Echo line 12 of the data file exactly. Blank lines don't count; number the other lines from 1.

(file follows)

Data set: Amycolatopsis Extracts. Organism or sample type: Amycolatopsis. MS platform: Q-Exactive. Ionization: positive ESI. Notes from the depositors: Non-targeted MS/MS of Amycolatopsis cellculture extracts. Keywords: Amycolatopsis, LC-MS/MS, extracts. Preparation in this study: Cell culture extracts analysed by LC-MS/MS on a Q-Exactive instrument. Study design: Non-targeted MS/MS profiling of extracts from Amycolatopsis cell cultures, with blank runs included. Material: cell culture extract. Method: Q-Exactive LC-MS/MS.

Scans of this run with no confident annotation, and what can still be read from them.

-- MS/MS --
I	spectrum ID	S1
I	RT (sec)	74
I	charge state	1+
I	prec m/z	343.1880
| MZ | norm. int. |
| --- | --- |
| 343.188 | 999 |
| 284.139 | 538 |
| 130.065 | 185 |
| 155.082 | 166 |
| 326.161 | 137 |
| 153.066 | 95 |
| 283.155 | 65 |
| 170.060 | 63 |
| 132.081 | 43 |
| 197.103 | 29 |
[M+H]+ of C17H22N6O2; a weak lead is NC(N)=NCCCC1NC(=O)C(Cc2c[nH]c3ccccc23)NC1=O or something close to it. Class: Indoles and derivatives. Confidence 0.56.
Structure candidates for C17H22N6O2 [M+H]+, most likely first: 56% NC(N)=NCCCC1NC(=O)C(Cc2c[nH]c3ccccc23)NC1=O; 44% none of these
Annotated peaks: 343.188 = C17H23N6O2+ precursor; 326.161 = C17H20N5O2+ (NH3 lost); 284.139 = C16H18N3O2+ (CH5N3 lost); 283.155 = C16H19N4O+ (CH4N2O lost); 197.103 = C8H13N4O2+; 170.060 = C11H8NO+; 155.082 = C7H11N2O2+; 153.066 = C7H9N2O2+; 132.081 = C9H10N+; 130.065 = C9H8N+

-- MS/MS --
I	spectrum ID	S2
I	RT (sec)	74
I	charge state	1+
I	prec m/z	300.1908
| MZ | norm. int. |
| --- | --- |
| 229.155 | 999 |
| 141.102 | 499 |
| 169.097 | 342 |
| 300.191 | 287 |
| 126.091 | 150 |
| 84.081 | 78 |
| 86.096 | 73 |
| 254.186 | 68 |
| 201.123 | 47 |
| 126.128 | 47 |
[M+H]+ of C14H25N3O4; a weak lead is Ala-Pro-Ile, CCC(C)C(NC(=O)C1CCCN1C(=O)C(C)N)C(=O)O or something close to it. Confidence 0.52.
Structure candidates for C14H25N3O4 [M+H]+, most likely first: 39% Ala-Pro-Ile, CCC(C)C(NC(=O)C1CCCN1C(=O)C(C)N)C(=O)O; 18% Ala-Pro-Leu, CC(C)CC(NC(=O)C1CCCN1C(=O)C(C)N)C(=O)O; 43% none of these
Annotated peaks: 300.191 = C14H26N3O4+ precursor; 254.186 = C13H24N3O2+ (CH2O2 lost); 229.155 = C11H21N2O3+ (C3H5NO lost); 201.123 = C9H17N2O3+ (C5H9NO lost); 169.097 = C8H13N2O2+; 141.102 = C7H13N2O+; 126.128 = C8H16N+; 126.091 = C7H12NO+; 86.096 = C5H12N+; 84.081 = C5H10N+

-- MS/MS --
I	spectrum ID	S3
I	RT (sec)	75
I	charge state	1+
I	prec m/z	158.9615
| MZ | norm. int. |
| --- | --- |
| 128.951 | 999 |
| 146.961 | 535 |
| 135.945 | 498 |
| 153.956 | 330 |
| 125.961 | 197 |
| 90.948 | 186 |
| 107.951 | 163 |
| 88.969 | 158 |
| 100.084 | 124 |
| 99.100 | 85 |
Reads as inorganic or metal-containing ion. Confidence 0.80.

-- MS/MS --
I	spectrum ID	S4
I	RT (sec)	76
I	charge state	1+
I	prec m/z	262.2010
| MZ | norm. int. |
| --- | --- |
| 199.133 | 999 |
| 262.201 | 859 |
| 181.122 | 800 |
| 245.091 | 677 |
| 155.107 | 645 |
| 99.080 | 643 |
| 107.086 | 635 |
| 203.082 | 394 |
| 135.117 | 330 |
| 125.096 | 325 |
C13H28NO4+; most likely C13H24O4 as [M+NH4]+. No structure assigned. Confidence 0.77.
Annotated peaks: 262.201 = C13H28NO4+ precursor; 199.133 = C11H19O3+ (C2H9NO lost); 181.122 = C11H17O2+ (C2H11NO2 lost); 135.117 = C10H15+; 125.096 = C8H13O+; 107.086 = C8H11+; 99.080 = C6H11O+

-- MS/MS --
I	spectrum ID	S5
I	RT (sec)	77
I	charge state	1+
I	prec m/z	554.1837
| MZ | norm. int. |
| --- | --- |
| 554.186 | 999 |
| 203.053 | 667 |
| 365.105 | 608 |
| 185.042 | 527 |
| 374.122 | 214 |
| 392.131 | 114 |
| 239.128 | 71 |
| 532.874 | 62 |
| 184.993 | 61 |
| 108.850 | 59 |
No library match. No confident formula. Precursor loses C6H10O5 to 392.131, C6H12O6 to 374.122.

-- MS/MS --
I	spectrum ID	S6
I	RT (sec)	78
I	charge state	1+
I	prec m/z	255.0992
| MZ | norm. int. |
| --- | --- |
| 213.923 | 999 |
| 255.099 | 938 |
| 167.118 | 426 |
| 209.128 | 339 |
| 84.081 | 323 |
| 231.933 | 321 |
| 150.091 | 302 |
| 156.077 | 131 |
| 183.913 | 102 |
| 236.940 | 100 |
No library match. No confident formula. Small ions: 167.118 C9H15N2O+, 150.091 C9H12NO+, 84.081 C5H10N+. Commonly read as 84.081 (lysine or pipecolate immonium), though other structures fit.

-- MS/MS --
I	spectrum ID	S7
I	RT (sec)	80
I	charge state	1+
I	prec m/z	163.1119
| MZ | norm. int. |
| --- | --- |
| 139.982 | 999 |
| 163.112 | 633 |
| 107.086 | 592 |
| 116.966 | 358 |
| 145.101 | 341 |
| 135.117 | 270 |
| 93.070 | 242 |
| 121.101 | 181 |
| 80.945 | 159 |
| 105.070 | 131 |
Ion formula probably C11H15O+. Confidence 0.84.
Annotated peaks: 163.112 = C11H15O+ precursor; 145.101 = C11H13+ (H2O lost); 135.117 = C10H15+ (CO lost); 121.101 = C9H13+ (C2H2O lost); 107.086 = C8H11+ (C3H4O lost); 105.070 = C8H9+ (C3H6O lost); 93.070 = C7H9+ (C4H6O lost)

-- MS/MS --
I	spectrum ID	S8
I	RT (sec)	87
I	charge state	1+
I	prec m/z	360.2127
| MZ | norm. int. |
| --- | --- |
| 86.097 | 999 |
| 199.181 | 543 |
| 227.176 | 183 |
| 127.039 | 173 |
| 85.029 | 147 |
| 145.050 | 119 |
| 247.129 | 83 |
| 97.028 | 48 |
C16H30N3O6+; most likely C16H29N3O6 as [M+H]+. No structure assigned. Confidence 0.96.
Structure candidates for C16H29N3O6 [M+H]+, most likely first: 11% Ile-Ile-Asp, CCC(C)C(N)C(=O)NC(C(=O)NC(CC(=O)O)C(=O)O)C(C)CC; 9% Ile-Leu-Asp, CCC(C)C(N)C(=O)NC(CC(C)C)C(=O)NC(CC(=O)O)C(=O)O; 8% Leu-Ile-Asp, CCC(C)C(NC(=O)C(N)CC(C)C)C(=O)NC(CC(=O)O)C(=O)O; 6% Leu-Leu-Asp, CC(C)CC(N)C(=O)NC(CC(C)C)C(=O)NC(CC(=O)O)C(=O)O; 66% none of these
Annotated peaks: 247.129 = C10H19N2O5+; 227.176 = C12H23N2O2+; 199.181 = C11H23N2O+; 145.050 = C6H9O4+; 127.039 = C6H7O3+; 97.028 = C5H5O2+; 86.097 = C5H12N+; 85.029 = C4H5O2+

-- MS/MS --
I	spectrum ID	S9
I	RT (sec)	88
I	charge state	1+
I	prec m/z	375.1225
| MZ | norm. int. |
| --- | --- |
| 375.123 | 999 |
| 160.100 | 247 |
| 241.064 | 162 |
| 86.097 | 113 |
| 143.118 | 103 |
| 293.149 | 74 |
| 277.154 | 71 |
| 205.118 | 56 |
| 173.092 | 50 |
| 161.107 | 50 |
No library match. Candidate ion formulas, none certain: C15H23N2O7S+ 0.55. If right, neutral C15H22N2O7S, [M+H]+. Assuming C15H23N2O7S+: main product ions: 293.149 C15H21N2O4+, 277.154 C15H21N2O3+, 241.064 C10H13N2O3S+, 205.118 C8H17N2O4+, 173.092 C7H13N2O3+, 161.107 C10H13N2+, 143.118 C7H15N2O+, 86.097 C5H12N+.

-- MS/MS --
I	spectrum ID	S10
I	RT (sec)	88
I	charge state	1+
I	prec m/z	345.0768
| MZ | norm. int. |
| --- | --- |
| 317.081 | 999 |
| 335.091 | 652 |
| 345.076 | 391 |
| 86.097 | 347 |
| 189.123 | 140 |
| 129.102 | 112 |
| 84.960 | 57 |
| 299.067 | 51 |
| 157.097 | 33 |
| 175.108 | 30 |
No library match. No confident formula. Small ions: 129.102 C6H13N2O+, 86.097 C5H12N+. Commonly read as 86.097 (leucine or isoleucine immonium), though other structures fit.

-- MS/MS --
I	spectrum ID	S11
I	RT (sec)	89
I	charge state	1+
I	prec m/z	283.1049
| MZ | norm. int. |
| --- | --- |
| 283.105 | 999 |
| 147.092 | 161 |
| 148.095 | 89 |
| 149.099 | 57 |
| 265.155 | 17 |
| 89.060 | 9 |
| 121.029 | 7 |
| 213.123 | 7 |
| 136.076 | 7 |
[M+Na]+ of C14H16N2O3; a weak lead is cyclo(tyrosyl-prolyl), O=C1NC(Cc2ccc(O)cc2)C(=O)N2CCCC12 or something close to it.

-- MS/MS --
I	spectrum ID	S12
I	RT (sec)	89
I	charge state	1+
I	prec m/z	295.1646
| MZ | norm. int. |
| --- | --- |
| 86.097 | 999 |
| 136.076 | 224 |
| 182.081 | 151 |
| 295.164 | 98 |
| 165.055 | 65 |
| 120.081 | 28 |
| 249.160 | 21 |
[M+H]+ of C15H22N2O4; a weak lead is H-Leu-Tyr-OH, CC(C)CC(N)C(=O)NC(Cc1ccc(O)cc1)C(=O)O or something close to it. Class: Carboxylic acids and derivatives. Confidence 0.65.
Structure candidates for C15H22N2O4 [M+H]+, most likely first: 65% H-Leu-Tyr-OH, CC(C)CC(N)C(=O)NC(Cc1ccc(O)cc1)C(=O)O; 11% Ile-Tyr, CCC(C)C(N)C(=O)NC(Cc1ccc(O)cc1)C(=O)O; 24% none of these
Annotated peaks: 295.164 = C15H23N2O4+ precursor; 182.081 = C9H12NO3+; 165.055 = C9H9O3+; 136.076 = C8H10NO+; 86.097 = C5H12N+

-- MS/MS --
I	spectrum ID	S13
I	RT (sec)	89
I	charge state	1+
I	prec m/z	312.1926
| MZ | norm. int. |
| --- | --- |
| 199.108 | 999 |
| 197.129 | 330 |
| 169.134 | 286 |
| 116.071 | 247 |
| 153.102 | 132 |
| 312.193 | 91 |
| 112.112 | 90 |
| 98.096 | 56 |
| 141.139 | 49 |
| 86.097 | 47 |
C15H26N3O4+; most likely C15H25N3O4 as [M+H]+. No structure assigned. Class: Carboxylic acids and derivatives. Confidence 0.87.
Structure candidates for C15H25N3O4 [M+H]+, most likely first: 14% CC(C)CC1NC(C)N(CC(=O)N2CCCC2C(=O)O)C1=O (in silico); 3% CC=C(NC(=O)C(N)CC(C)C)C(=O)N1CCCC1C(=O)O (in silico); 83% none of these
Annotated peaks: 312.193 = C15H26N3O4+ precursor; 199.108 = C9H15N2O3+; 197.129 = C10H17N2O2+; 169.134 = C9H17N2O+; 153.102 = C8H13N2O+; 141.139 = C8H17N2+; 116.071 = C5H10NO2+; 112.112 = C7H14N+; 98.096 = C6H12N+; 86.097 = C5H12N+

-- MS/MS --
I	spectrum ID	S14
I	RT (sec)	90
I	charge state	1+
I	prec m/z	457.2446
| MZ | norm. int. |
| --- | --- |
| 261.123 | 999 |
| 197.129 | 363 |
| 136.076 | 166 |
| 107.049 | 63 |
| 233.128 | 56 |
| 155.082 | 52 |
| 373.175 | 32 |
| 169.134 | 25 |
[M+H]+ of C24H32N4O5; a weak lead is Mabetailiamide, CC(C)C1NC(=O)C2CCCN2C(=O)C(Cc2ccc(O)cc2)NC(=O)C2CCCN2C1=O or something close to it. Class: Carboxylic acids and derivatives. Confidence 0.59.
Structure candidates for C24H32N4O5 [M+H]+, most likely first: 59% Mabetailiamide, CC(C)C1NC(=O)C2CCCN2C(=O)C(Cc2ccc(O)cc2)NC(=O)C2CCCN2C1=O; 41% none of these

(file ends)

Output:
| 130.065 | 185 |